After it was revealed that University of Michigan Health System officials waited six months to report to University Police that an employee was in possession of child pornography, the U.S. Department of Education and the Joint Commission — a national health care accreditation organization — are both reviewing the incident.
In an interview Friday afternoon, Joint Commission Spokesman Bret Coons confirmed that UMHS is under examination for its delayed response to the case, but could not release information regarding how the organization was made aware of the incident. An official with the DOE noted that the department is “looking into” the incident, but declined to comment further.
In May, a female resident found a flash drive in a hospital computer belonging to former medical resident Stephen Jenson containing explicit material. After leaving and discovering the flash drive missing the next day, she notified her supervisors, who notified hospital security. UMHS did not notify University Police until November.
When Joint Commission standards are found to be out of compliance at an accredited organization, Coons said the commission may conduct an unscheduled or unannounced on-site evaluation of the facility, ask for a written response to the complaint or the complaint may be filed into a database of industry trends.
If an organization is scheduled for accreditation or certification in the future, he said the commission may consider the complaint and the organization’s compliance with related standards in making their decision. Coons said the commission has not yet found that UMHS has failed to comply with any of its standards.
University spokesman Rick Fitzgerald confirmed Friday afternoon that the Joint Commission has asked for information regarding the incident but said a formal complaint against UMHS had not been filed.
Fitzgerald said hospital accreditation is not presently at risk because the Joint Commission has only asked for information about the incident, adding that UMHS officials are cooperating with the Commission.
However, Fitzgerald said the University had not received any direct communication from the DOE regarding the incident as of Friday afternoon.
University President Mary Sue Coleman responded to the delay in reporting by calling for an internal investigation, which Fitzgerald said is still in progress.
“An internal review is still underway, and we are confident that the interval review will answer a lot of the questions that people are asking and that we’re asking ourselves,” Fitzgerald said. “We hope to find answers soon.”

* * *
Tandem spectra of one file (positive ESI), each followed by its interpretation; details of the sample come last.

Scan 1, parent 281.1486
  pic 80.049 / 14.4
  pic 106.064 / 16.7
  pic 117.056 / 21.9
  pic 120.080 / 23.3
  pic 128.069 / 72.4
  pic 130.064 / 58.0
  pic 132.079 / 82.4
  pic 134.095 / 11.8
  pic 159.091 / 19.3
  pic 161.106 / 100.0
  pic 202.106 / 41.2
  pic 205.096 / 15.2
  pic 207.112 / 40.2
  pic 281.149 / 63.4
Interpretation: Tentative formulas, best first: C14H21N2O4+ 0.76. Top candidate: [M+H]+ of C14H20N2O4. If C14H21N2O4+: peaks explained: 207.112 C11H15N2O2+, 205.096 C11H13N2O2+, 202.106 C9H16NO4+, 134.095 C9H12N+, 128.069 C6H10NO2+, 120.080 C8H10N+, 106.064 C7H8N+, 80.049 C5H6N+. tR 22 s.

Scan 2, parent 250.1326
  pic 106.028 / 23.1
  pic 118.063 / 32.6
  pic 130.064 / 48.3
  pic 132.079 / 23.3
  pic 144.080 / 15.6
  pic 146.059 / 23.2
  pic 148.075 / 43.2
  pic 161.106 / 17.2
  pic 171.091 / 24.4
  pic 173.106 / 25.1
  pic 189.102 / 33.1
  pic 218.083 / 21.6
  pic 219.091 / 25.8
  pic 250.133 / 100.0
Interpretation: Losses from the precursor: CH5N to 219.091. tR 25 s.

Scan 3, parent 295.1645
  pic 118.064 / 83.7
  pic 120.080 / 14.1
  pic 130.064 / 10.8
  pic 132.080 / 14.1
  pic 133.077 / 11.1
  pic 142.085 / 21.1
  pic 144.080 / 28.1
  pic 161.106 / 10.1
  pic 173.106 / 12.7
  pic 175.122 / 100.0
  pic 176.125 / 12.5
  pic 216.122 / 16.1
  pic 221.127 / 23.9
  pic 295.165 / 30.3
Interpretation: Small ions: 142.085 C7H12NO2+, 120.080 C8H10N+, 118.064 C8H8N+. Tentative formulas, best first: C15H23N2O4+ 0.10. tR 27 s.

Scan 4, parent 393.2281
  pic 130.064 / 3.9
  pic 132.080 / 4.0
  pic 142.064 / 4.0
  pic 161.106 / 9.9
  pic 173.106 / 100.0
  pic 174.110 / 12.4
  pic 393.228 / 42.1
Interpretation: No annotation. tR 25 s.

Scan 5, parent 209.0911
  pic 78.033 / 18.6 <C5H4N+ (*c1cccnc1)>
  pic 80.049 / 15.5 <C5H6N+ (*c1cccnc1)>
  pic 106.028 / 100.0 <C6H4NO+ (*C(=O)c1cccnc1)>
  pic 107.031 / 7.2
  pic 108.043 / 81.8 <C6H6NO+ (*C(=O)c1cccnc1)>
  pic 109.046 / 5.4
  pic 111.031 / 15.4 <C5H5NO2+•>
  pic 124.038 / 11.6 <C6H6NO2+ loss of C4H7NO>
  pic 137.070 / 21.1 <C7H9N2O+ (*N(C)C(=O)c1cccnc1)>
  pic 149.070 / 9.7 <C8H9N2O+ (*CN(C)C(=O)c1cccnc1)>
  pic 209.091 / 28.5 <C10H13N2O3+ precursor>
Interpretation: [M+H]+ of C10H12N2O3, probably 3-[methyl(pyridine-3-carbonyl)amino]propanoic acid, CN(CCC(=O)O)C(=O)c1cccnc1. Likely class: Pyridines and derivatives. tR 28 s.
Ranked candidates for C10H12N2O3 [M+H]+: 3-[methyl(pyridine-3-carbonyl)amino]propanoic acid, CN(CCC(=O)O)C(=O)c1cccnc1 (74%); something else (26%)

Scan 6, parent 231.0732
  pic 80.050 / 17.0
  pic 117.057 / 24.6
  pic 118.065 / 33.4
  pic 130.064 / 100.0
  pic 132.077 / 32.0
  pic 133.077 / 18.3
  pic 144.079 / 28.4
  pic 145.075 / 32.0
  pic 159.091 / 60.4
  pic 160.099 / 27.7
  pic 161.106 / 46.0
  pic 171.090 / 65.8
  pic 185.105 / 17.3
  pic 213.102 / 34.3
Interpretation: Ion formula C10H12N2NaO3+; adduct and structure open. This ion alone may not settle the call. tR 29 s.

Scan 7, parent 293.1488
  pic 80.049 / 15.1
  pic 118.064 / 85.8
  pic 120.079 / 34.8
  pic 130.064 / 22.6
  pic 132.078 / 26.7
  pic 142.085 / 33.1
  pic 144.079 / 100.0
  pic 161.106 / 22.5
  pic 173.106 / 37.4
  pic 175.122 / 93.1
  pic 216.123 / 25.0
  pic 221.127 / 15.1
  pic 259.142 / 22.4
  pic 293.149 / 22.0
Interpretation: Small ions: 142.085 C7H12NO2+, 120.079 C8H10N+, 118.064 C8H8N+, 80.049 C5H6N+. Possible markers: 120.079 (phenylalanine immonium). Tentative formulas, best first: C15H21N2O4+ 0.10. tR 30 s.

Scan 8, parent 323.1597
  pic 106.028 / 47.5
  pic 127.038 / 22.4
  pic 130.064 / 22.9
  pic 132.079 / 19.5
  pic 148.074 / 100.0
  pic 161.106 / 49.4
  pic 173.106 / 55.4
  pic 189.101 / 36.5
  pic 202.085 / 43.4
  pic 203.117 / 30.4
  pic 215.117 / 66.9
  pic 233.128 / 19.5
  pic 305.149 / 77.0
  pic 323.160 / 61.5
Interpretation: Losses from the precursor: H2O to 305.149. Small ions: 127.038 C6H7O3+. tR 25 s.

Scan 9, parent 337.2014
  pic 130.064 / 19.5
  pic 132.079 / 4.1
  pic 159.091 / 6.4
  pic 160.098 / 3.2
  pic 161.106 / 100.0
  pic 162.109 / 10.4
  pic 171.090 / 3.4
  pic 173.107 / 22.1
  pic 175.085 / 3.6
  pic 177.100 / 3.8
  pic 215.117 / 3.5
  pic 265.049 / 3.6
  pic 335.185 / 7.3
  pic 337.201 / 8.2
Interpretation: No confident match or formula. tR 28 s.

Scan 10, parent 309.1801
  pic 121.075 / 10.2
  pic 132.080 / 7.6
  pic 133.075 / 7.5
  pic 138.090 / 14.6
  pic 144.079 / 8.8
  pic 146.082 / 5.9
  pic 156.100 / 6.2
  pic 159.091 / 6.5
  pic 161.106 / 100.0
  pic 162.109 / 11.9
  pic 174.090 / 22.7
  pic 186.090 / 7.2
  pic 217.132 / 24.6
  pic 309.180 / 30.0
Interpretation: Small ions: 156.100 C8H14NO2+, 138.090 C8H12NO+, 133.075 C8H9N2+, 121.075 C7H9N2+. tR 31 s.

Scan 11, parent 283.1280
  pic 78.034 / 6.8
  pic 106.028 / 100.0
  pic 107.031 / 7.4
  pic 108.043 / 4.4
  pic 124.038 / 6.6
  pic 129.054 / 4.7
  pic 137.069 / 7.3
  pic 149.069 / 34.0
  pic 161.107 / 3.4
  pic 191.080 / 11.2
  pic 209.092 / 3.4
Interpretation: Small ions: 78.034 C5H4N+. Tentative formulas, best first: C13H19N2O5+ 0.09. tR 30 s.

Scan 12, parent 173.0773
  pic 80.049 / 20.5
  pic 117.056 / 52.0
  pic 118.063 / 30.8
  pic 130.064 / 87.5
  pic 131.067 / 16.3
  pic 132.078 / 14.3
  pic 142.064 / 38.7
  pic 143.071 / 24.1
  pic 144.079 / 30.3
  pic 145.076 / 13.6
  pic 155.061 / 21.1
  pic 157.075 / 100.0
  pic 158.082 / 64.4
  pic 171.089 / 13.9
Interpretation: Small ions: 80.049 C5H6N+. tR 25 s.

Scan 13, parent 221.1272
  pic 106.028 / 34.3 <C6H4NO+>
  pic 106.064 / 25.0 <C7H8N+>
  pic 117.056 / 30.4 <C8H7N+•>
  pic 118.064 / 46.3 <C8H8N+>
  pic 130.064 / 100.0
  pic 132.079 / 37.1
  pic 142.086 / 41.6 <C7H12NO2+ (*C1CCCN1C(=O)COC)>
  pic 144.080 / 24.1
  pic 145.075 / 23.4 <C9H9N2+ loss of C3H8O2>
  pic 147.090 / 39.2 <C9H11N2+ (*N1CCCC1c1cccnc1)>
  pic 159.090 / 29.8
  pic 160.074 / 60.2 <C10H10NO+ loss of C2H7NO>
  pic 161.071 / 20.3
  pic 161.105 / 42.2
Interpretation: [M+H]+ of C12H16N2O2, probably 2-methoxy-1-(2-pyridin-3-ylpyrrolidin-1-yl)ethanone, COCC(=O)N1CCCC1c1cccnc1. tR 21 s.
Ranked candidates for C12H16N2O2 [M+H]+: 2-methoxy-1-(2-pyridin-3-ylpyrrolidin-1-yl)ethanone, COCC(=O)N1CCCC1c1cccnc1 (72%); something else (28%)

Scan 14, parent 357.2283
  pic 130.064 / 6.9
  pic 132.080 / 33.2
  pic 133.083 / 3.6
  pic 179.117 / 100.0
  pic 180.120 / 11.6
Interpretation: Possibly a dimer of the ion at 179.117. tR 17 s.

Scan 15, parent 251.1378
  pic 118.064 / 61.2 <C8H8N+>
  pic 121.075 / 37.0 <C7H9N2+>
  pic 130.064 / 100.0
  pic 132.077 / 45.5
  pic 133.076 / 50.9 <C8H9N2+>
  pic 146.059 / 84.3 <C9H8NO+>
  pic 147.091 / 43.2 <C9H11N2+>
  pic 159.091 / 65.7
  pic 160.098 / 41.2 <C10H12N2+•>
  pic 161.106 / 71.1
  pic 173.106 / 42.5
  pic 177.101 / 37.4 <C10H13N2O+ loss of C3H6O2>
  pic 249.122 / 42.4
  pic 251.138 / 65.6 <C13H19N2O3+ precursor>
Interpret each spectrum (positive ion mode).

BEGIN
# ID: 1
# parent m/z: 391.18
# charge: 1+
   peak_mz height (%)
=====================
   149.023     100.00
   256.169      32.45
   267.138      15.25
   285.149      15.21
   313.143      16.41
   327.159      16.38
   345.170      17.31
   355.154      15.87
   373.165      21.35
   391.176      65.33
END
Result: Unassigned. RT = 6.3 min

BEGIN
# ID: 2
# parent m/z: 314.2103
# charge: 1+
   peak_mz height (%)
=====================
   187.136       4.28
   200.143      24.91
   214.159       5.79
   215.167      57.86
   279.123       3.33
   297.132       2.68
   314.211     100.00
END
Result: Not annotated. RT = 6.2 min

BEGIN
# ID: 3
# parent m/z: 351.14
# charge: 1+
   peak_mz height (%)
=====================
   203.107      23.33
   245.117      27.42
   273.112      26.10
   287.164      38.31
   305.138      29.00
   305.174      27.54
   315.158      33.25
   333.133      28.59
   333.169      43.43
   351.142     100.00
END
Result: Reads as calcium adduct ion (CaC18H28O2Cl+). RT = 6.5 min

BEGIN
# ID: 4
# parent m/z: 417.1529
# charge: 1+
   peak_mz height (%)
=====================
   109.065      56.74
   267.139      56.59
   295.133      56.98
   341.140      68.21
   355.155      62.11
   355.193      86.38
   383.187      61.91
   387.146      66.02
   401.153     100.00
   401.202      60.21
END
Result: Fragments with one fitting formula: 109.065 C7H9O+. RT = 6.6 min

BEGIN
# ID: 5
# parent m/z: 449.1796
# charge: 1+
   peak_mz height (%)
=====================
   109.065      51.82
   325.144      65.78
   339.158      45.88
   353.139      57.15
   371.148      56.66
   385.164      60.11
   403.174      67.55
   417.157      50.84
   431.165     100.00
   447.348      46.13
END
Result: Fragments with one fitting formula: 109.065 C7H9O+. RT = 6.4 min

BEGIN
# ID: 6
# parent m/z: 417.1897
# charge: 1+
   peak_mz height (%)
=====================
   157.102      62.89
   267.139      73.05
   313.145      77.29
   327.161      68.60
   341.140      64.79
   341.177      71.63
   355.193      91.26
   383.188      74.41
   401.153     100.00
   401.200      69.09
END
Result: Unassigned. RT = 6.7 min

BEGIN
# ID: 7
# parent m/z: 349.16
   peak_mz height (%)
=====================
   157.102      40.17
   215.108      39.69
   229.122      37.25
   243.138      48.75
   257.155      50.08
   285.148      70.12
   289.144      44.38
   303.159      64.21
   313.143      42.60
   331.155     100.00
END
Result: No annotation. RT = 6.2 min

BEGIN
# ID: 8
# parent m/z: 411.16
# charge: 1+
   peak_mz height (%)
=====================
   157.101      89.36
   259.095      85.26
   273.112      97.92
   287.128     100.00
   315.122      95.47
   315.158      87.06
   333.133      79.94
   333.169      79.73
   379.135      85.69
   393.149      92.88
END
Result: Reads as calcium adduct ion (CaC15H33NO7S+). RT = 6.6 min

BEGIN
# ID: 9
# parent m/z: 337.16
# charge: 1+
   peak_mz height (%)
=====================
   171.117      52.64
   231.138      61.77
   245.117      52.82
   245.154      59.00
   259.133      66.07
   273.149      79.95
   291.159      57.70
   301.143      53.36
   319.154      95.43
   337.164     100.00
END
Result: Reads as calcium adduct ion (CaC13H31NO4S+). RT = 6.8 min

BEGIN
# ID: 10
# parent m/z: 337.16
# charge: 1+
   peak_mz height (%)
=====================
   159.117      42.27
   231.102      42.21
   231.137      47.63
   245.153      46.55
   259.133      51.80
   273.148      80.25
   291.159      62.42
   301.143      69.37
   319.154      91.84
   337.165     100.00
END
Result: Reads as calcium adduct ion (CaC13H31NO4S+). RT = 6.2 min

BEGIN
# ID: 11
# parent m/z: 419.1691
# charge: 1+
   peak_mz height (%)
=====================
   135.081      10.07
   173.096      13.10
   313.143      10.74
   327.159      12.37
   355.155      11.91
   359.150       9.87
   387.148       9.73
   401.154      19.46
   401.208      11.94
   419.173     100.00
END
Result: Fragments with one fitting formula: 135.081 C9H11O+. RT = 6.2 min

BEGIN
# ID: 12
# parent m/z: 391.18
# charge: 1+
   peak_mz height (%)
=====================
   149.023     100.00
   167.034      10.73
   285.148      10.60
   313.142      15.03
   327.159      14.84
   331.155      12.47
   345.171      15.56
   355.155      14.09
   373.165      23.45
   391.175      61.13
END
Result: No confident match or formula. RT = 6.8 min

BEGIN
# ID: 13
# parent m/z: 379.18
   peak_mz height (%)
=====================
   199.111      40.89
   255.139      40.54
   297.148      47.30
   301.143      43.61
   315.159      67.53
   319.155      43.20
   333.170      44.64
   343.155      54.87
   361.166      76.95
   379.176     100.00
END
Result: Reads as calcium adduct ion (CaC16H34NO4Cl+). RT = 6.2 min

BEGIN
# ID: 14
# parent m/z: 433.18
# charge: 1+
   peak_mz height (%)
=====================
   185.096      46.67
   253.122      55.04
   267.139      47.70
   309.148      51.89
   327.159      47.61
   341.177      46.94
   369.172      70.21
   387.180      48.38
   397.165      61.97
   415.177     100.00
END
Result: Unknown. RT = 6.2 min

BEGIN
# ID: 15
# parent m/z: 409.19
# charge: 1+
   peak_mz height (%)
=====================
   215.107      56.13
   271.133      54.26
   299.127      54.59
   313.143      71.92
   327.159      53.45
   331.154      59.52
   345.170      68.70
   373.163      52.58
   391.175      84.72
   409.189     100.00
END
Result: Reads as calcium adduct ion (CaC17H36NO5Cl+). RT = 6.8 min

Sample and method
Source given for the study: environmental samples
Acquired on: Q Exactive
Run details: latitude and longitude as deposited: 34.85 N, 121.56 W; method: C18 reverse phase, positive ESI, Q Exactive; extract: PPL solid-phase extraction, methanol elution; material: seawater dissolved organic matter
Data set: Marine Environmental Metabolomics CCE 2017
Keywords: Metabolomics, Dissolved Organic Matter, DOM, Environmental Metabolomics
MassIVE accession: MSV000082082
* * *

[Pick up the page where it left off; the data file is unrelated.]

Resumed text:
Preliminary recommendations from the internal review obtained by The Michigan Daily note there was “not a clear line of responsibility for investigating the case,” adding that the hospital’s general counsel had initially reviewed the case and decided not to pursue it due to lack of sufficient evidence.
The report also noted that hospital security did not log the incident into the database it shares with the Department of Public Safety. If it had, DPS would have been made aware of the incident.
DPS declined to comment on the incident and referred all inquiries to the University’s Office of Public Affairs.
The preliminary document also states that UMHS Medical Center Information Technology staff reviewed the computer’s internal log, but it notes that MCIT staff members don’t have the proper equipment to conduct a forensic investigation of a computer. And therefore they weren’t able to retrieve “other relevant information.”
The preliminary review offered four recommendations that are currently being considered, including creation of a common protocol for reporting breaches of security that arise on campus, regular logging of potential crimes in the database shared by hospital security and DPS, development of joint training exercises between DPS and Hospital Security and the referring of all future computer forensic cases to DPS.
Ora Pescovitz, the University’s executive vice president for medical affairs, wrote a blog post on Jan. 30 about the issue and wrote that she is a proponent for collaboration in thorough examination of the case.
“It is our collective responsibility to be diligent in reporting behaviors and actions that are inappropriate, and that we applaud and support those who have the courage to do so,” Pescovitz wrote. “It isn’t always easy to speak up, but it is always the right thing to do. And it is my and all leadership’s responsibility to thoroughly and timely investigate reported concerns.”